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Sunday, August 18, 2019

Op-Ed: Attorneys general as political ambulance chasers: America’s energy policy should be decided by legislation, not litigation

By George Brauchler | May 24, 2018


There is a new phenomenon sweeping America. Attorneys general have become ideological ambulance chasers, racing to court to file politically motivated lawsuits seeking to mandate policies too extreme and unpopular to win the support of Congress, state legislatures, or the public. 

From protecting sanctuary cities to demanding greater federal overreach into state affairs, certain AGs have sought to weaponize their offices, transforming from prosecutors and protectors of their state’s laws into a political mishmash of Don Quixote and Machiavelli. This is best highlighted by recent politically motivated climate change lawsuits.

Cities and counties in Colorado and Washington state are the latest to join California and New York City in a misguided crusade against America’s energy manufacturers. Their lawsuits castigate individual companies — some of whom do not even operate in the cities or states suing them — for global climate change, solely to impose financial penalties to justify perceived harm.

Colorado is the only home I have known. I hiked its trails as a cub scout, skied — and tumbled down — its slopes (still do). I learned how to lead troops as an Army cadet in its forests and on its challenging terrain. And every morning, as I head west to take my kids to school, I am reminded that we are in a beautiful part of the country. I am determined to turn over to my four children a Colorado every bit as beautiful and free as the one I inherited from my parents.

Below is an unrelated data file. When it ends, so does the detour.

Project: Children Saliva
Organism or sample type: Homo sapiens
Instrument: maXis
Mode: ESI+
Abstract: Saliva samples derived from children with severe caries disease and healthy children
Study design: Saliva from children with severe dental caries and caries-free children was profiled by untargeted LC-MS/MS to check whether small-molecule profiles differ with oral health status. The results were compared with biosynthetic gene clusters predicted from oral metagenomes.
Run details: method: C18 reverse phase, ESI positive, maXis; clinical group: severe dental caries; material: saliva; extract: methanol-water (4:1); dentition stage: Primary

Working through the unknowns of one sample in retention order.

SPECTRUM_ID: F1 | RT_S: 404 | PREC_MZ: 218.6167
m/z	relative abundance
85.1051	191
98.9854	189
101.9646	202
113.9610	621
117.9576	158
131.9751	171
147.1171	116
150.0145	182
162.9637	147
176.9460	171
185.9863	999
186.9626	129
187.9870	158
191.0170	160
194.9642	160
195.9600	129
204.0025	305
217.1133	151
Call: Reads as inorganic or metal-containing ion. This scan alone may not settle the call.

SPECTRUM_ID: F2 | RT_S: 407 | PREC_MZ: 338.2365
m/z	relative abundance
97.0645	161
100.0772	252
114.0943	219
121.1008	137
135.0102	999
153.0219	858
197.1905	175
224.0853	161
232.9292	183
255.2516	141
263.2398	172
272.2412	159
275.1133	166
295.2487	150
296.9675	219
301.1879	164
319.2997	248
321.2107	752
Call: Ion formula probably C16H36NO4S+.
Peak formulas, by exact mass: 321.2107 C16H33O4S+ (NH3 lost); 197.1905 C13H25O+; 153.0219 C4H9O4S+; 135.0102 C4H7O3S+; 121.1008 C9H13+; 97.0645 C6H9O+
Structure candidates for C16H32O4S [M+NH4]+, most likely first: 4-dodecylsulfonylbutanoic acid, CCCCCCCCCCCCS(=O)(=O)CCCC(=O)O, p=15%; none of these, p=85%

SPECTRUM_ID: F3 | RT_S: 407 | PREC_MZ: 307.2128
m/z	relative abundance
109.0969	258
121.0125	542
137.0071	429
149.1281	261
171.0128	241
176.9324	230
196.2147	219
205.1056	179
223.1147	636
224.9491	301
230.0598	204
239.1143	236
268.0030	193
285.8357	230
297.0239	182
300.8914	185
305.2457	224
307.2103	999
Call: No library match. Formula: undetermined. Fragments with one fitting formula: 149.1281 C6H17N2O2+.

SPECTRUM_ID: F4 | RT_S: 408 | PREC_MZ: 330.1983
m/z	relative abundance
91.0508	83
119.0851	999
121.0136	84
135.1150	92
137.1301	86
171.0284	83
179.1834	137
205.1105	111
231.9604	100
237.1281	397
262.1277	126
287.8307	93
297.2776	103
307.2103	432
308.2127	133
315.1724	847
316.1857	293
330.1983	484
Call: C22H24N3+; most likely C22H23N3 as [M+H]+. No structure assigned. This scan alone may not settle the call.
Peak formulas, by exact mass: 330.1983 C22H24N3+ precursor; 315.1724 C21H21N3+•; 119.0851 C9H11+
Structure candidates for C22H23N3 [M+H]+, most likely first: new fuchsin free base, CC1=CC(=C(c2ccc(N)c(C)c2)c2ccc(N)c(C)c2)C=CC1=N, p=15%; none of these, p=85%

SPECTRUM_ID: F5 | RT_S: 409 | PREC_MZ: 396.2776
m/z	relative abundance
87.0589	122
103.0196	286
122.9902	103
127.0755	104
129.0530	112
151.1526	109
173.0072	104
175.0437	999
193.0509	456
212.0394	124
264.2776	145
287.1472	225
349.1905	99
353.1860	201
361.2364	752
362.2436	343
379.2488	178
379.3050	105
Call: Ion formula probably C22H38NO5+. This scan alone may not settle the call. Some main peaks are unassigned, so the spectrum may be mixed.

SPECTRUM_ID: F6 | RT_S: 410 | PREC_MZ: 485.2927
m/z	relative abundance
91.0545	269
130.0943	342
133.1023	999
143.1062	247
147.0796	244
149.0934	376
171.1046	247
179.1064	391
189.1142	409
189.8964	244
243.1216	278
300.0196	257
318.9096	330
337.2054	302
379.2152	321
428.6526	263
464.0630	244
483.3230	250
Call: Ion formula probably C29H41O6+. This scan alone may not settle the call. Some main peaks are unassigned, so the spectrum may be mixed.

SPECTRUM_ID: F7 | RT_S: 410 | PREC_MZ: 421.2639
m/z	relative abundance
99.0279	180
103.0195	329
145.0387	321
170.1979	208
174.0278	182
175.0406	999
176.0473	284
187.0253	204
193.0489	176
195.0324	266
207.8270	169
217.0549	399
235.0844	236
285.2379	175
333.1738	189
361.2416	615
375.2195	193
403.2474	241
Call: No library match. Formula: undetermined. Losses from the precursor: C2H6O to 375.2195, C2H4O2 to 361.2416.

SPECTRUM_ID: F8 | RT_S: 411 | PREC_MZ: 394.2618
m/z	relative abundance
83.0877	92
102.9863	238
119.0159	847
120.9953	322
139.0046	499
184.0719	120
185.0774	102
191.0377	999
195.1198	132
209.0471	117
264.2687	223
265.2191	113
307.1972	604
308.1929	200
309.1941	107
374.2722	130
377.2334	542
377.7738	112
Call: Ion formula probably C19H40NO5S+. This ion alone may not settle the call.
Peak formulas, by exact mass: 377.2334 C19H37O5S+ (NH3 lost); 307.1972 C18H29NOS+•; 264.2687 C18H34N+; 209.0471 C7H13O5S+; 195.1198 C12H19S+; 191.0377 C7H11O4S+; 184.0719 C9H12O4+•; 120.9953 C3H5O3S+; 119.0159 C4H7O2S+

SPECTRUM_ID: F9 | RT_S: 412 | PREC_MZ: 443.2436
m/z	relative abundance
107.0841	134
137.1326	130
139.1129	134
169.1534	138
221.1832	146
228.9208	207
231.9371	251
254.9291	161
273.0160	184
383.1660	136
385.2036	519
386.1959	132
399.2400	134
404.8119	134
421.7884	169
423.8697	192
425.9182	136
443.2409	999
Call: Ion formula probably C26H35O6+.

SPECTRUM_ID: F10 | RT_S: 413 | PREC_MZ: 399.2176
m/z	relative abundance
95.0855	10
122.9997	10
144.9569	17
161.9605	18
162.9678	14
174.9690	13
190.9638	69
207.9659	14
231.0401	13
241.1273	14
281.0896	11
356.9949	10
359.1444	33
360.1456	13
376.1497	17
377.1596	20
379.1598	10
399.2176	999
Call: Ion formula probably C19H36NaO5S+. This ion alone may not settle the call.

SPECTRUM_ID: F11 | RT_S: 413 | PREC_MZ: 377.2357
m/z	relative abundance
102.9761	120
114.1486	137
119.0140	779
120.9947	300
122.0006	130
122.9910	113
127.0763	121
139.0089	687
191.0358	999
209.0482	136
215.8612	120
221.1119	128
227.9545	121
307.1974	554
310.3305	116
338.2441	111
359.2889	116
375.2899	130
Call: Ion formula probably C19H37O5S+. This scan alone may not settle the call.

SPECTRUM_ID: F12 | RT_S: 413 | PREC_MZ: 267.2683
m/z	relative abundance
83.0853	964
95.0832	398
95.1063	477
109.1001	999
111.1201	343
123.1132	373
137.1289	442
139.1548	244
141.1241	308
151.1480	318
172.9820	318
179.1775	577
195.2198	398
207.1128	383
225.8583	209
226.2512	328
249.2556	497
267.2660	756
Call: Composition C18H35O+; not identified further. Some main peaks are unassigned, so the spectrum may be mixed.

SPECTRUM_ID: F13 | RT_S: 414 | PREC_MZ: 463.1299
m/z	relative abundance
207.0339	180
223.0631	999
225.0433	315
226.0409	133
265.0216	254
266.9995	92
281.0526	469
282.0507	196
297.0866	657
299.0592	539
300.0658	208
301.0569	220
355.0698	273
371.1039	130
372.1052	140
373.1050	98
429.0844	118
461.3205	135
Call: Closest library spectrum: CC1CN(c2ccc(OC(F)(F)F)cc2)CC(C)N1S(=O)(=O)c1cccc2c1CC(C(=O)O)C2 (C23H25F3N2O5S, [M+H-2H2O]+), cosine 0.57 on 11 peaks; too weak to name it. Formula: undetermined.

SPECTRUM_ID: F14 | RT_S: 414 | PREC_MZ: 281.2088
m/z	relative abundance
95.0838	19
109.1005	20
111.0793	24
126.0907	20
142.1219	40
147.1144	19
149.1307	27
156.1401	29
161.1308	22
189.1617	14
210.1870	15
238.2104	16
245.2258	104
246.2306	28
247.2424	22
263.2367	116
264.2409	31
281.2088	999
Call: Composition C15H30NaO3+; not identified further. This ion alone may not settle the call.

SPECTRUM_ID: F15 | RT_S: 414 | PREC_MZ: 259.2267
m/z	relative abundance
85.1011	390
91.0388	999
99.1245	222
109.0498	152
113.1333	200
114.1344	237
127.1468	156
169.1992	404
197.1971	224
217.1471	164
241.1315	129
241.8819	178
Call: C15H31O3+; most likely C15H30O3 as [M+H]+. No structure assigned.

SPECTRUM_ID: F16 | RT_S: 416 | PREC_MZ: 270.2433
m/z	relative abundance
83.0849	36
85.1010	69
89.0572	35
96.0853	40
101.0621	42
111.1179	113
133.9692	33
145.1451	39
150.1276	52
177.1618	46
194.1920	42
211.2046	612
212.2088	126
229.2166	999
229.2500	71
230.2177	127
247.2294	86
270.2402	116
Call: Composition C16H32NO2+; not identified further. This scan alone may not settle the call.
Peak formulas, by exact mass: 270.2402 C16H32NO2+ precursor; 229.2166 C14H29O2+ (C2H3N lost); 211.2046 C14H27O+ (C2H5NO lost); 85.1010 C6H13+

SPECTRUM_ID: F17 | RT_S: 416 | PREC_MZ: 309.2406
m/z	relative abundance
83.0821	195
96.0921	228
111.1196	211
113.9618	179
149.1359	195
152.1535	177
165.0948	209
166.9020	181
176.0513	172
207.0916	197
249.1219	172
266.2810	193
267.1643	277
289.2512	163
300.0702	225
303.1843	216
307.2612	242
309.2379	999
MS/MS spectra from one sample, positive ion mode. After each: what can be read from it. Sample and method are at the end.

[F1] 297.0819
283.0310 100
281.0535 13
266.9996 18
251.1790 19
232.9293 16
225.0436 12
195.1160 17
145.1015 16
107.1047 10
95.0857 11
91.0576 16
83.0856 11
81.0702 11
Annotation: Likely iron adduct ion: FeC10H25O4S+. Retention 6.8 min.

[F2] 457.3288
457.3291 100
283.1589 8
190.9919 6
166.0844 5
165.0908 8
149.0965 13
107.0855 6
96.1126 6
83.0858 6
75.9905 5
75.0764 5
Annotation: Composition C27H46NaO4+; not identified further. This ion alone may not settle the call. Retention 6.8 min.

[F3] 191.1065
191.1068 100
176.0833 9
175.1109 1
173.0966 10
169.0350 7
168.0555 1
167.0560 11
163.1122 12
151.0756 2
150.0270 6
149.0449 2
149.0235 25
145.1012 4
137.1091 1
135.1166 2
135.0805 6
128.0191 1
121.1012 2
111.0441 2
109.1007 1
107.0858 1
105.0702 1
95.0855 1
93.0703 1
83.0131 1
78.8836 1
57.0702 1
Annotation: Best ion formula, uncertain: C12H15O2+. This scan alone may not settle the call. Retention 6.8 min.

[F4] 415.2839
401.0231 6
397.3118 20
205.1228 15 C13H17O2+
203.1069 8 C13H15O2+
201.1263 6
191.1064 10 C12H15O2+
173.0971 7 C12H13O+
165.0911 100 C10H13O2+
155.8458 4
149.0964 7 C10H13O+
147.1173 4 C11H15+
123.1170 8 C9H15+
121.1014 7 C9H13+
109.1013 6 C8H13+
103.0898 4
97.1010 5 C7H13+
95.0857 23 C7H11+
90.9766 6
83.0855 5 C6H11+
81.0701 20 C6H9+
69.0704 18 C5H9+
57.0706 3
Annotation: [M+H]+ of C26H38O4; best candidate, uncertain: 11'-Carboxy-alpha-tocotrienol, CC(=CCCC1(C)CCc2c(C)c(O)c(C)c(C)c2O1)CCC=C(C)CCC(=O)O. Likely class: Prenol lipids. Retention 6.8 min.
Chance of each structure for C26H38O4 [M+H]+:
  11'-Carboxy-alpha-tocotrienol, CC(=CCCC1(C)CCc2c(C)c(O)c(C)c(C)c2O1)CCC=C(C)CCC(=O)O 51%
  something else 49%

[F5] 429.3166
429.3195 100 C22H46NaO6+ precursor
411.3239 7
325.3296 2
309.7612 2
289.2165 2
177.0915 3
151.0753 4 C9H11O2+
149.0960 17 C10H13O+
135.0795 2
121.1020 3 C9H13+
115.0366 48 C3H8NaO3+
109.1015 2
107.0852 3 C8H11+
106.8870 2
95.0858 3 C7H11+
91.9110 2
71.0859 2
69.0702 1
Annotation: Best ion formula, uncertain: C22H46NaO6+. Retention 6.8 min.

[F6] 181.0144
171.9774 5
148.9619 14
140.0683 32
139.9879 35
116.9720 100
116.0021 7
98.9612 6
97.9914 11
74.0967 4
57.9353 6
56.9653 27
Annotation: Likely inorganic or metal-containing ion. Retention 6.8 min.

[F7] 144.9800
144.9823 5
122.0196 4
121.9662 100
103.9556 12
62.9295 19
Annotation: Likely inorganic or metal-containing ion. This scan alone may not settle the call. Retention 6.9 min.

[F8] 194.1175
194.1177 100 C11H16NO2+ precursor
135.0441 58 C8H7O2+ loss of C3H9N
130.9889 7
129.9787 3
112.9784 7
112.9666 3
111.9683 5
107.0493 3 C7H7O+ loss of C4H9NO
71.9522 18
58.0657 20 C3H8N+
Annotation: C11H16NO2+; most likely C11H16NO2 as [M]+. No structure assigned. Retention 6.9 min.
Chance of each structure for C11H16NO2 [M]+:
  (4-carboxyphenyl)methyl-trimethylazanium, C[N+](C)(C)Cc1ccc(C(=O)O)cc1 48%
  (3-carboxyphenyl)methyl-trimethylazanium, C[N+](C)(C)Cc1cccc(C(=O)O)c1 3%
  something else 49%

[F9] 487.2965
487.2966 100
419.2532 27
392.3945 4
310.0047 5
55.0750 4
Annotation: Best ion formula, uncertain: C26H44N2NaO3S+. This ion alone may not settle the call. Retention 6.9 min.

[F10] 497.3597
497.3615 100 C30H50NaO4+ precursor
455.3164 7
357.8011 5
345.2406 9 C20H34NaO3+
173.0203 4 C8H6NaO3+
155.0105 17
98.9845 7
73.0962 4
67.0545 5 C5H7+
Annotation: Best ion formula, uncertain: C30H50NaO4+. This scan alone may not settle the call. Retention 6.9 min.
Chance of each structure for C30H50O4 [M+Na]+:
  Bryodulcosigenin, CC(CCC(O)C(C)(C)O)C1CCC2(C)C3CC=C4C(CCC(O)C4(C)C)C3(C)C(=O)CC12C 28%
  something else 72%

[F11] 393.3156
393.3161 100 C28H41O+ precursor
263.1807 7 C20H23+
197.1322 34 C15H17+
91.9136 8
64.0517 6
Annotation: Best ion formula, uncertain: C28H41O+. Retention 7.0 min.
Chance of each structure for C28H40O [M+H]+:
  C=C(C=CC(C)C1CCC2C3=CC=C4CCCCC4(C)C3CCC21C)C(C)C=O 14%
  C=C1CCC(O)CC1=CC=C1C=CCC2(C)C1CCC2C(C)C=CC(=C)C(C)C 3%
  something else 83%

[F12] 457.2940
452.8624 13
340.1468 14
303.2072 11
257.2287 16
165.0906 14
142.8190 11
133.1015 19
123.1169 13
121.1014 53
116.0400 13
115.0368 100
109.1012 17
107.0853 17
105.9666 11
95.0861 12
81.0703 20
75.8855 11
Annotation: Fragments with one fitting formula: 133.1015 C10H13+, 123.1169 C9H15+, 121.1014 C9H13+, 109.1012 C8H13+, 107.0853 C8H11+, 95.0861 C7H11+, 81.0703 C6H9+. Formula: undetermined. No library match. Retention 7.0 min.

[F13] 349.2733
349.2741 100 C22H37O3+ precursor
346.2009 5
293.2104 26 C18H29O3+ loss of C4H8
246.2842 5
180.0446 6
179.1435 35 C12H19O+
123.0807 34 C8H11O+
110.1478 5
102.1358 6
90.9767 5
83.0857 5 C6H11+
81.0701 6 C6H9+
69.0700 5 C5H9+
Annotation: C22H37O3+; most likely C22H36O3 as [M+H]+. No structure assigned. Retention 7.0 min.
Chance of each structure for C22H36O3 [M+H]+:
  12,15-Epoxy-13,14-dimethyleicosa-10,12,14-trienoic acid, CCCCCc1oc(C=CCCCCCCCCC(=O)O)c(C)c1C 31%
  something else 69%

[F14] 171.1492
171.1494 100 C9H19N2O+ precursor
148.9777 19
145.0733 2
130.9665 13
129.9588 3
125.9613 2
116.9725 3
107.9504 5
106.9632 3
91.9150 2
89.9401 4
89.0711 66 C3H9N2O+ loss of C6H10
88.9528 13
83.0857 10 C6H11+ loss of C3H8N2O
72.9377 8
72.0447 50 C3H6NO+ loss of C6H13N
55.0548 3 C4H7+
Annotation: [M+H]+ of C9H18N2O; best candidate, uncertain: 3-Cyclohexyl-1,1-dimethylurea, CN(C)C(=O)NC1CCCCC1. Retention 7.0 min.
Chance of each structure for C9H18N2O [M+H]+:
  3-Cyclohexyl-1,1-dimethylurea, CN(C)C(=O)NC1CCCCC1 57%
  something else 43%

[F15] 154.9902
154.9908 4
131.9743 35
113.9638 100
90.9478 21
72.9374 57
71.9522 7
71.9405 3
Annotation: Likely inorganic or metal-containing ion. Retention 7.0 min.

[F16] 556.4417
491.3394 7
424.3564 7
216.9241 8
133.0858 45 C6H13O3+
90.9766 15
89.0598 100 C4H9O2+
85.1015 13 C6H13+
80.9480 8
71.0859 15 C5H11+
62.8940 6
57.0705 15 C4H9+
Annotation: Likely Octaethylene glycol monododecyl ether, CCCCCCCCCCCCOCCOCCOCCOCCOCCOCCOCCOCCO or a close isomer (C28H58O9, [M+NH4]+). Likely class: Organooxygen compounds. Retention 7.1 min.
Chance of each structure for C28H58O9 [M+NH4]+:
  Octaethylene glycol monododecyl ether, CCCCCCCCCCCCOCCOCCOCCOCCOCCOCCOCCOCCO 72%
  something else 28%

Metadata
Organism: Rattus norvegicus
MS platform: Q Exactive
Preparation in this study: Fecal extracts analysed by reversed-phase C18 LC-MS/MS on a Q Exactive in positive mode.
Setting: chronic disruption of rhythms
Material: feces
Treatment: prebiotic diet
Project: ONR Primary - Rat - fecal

These lawsuits may clamor about climate change, but they do little to improve the environment or protect Colorado’s greatness. Instead, these lawsuits dramatically increase costs for Colorado’s families and businesses, while enriching trial lawyers on both sides of the issue. I believe it is important to protect my state’s environment. But endlessly suing lawful businesses to attempt policy change is not the Colorado way.

Like many Coloradans, including well-intentioned government officials, I believe that Congress and federal policymakers are not doing enough to address a multitude of critical issues. However, political lawsuits accomplish nothing other than greater costs and further erosion of the rule of law. 

These lawsuits are merely Trojan horses designed to drive an agenda at the expense of law-abiding companies, their employees, and the taxpayers who depend upon affordable and reliable energy. This debate has highlighted abuses of our judicial system at the hands of a group of minority interests, including those misusing the office of the attorney general.

Climate change lawsuits are not about enforcing laws. The plaintiffs, driven by seasoned activist attorneys, are using the façade of fairness to single out a single industry.  While our state has made significant strides in capitalizing on the economic and environmental benefits of renewable energy, the job of attorney general should not be to pick economic winners and losers or to serve as political ambulance chasers, trying to force through coercive litigation what should be accomplished through collaborative legislation.

It is the role of state legislatures and Congress — not the attorney general — to craft policy solutions to the national and global challenges our country faces. Several years ago, four similar public nuisance lawsuits were filed. All four were rejected, including by the U.S. Supreme Court. As the Supreme Court explained, trying to drive climate change policy through the courts invades “an area within national legislative power.”

The Attorney General’s Office should indeed work to protect the environment and promote a thriving, state economy, but it should not take any action that threatens the checks and balances of our system that has made our Democracy so vibrant. 

George Brauchler is a district attorney, colonel in the Colorado Army National Guard and Republican candidate for Attorney General of Colorado.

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